A clear concept need to be defined along with the intended level of quality that the game has to fulfill for narrative, game and play.
There are many ways to get ideas. These range from getting a revelation while walking down the street or doing the dishes, to working structured with tools and methods in collaborative sessions. I like to capture as many ideas, tell as many people about them as possible, and formulate the ideas so your peers can easily understand them. Continue reading →
I has been some time since I reflected closer on ways to simplify game production. This article is the kickstart to set of articles on my views on it. Since my graduation I’ve seen different software productions, mainly from a quality- and process oriented perspective. I’ve also experimented with different game development processes in smaller teams. This experience has given me some new takes on some of the initial ideas that I studied at the university.
The mechanic in MDR is simply to balance the distance to NPC agents running around after you. When they’re in your vicinity, you suck their life energy: good. If they are too close to you for too long, they die: bad.
Right now I am totally exhausted after having designed and coded in audio in the NGJ game Inglorious Skater.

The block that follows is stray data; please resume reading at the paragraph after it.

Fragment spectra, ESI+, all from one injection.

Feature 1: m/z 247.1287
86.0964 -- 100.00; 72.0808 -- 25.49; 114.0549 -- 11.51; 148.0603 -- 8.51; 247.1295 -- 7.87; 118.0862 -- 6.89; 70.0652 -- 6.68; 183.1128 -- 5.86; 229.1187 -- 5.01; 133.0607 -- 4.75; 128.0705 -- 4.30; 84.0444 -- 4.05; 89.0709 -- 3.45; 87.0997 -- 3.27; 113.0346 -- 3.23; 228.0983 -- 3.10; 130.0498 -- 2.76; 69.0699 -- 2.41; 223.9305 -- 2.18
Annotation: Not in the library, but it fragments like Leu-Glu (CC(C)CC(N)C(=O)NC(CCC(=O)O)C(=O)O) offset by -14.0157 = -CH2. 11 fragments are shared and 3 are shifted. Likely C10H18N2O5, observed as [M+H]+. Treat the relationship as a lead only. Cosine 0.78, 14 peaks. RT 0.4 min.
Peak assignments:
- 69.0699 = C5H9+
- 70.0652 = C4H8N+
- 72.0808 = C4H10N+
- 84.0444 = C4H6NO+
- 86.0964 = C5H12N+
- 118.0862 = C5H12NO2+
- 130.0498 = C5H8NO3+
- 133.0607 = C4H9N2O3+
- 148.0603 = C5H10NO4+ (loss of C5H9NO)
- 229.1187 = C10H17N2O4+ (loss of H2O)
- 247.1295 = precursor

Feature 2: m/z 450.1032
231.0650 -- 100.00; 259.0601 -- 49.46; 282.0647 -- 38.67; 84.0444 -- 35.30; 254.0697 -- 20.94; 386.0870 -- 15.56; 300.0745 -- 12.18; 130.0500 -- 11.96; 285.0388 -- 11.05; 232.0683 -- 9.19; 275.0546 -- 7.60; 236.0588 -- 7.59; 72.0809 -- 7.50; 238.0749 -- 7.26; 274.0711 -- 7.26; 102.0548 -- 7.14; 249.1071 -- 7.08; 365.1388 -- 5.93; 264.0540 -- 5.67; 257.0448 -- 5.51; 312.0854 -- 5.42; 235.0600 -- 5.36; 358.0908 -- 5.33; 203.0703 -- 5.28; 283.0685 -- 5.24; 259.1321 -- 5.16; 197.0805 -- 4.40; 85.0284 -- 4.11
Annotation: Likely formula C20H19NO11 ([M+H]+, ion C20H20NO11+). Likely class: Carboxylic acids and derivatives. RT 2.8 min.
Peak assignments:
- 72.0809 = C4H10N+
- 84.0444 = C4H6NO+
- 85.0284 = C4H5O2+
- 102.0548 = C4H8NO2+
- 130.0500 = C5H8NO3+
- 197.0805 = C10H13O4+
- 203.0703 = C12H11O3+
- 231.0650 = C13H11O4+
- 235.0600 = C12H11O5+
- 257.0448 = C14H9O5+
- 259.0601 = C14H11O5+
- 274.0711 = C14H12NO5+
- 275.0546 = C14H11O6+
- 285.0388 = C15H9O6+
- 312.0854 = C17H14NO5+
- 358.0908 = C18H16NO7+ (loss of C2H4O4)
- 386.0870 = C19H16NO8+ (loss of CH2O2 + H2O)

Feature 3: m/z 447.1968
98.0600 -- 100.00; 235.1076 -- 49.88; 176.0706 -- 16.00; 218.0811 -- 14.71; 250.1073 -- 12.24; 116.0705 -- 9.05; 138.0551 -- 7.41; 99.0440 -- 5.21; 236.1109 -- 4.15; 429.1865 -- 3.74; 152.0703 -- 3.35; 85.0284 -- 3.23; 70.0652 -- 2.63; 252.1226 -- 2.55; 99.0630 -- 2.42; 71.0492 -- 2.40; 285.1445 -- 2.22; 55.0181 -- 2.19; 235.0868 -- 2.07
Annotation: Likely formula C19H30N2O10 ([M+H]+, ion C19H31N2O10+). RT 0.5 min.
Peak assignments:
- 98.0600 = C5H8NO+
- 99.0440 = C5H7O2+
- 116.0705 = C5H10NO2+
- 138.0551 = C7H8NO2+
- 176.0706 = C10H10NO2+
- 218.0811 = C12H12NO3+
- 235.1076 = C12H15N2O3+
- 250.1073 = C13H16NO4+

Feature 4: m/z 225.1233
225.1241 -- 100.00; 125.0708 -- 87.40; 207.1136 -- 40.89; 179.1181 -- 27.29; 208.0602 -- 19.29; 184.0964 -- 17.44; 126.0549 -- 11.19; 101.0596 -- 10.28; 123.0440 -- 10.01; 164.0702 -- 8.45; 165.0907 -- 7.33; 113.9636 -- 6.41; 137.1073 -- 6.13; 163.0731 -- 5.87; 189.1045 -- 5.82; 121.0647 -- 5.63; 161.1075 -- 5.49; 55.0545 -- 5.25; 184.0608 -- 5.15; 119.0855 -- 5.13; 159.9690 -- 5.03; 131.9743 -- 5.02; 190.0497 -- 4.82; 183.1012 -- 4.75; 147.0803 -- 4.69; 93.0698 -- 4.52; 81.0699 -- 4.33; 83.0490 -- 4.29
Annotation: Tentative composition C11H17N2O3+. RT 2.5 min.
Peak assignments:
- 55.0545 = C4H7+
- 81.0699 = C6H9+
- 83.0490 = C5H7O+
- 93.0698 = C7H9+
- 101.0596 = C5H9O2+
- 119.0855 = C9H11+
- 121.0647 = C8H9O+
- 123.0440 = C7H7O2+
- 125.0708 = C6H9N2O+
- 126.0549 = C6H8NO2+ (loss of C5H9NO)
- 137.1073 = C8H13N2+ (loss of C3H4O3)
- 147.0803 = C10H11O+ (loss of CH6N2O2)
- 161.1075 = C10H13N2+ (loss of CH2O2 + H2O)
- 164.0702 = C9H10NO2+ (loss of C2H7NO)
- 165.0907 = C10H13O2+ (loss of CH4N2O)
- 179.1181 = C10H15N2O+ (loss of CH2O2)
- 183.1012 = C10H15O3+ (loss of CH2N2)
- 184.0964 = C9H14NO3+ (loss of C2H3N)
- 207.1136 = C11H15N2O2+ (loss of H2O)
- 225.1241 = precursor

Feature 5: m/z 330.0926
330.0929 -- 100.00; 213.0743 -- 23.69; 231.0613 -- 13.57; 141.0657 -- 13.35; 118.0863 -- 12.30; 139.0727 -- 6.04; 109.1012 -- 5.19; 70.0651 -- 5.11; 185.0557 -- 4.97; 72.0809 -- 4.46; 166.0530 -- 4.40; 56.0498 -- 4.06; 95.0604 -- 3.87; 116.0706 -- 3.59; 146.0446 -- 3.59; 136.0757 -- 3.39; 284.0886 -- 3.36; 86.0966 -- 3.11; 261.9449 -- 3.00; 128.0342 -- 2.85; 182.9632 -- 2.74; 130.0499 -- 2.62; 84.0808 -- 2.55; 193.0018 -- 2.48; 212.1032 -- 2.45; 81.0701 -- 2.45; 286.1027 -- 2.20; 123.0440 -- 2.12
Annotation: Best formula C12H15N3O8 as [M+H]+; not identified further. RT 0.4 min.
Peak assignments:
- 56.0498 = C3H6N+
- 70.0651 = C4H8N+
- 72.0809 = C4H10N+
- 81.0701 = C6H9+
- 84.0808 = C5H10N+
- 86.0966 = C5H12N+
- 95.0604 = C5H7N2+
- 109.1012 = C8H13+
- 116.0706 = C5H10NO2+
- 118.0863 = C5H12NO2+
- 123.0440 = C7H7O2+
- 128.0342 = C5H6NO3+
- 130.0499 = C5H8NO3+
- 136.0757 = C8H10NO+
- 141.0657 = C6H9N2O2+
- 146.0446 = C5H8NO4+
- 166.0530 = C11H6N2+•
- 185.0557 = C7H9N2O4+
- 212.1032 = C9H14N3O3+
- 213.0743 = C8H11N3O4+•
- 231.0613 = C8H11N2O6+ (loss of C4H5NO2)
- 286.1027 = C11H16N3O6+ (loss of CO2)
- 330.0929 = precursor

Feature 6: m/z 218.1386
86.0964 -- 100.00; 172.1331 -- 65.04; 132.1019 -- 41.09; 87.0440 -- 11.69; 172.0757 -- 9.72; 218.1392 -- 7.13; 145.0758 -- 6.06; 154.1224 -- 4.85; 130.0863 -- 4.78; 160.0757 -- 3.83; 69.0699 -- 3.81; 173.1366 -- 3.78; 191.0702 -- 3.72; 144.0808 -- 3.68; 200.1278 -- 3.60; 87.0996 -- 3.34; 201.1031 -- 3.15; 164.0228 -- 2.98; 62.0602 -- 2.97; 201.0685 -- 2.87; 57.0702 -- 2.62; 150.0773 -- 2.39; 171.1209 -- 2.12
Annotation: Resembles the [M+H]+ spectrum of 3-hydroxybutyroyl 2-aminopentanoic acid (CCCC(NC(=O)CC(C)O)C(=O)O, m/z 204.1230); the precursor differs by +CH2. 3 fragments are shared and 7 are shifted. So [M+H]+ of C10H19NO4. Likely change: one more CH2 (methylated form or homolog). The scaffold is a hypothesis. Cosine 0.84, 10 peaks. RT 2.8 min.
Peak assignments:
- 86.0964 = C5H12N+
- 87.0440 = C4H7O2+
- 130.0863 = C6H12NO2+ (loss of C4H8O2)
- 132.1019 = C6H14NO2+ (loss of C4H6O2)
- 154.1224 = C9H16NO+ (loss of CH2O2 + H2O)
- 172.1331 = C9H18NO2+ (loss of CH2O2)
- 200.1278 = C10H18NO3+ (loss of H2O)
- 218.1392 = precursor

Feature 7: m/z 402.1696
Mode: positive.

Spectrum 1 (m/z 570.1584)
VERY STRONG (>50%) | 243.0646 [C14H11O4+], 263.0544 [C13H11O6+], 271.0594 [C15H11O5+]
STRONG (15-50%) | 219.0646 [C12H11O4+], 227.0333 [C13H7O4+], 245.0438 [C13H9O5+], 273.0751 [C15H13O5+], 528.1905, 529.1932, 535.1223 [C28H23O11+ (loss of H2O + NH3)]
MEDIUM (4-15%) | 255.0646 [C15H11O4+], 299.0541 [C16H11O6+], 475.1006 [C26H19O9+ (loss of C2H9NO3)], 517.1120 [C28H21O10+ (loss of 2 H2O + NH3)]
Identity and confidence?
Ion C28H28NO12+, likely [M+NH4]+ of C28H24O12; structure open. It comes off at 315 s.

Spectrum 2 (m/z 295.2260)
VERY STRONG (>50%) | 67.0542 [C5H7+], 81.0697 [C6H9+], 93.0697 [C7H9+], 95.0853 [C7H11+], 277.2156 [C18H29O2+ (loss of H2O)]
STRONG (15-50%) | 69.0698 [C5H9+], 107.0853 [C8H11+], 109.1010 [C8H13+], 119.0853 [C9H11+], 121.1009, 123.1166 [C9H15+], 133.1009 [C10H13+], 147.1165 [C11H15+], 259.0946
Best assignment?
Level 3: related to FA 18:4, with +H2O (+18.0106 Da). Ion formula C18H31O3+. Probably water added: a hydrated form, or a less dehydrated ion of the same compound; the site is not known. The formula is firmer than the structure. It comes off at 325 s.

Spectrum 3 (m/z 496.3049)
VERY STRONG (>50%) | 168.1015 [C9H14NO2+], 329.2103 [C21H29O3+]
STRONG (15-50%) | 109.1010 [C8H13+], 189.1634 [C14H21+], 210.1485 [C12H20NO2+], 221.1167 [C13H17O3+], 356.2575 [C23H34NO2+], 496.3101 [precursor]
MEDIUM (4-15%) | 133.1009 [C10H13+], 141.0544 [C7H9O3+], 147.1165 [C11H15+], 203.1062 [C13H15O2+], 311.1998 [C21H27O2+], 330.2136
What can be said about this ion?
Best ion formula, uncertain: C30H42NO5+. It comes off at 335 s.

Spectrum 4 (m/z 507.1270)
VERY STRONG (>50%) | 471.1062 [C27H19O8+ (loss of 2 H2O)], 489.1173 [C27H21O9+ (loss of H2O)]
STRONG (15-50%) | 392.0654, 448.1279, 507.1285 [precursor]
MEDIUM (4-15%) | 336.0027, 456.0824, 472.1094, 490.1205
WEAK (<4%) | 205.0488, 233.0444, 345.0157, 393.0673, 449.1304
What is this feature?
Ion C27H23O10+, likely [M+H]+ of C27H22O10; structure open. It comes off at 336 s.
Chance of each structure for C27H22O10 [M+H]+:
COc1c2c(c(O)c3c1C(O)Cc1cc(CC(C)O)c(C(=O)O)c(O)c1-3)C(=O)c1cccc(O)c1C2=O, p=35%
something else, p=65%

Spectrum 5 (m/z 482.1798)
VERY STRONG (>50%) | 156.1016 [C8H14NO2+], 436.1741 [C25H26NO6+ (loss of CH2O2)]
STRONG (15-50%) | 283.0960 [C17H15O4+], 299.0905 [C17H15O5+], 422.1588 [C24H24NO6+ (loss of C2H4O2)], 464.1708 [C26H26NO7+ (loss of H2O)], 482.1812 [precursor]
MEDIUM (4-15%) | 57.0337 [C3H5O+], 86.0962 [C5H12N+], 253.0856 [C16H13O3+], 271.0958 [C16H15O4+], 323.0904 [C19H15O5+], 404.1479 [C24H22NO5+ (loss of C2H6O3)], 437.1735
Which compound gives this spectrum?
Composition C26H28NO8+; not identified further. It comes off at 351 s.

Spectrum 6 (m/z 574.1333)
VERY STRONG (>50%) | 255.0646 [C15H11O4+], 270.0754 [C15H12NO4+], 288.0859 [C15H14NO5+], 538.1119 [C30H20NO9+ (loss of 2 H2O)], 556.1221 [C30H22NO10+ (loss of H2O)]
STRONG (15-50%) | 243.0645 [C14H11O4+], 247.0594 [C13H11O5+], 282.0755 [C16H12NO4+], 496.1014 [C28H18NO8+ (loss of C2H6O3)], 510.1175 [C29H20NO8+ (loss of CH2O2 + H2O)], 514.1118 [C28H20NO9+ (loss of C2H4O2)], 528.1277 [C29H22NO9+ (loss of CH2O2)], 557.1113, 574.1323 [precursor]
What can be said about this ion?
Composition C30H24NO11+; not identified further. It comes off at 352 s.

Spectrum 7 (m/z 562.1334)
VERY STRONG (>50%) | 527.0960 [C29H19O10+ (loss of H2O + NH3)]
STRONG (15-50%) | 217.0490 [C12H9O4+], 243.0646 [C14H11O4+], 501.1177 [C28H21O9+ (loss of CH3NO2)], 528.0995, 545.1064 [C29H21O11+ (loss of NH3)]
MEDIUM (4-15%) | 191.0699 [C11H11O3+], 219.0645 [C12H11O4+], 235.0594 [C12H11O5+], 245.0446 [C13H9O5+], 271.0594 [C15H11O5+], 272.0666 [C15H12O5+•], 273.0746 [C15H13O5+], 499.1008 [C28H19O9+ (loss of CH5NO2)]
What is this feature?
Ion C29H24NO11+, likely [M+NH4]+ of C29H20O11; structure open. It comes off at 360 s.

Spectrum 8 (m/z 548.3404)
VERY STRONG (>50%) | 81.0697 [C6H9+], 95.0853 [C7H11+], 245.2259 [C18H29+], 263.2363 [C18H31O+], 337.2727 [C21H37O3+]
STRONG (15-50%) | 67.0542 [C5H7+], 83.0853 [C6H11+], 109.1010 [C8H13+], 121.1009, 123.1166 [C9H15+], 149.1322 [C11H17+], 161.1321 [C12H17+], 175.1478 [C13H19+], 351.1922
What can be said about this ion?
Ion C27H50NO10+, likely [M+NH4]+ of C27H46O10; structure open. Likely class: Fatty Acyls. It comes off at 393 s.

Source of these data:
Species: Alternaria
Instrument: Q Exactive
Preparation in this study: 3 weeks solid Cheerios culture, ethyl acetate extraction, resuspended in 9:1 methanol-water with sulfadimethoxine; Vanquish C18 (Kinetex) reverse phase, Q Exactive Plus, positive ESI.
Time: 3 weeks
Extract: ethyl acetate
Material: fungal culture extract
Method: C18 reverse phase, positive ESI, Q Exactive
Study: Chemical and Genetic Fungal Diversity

There has been a lot of very interesting and funny games here at the Nordic flagship of IGDA’s Global Game Jam in Copenhagen.
There where a number of games submitted this year of which twelve went to through the first voting round:
The theme of the Global Game Jam was deception and the local constraints for GMT+1 (based on timezones) was that the games had to incorporate the words monkey, donkey, or key (I’m afraid the art of subtlety has been lost; if I hear of a game including any of those within the next year, my head is going to pop).
I’ve noticed a few using XNA or GameMaker, a bit more using Flash but by far, the majority of the games here where created with Unity.
Our issue tracker, FogBugz, is not feature loaded, but the FogBugz XML API has quite a few possibilities to it.
I am learning Perl to get an easy and versatile tool to work the API with. Once I am on top of that, I will look into how the API can be used to fill in some missing features of FogBugz. Then, in a near future when I have tweaked FogBugz to meet the needs of Unity Technologies, I will put my interests and experience into extending the product itself to make life even more easy for game developers.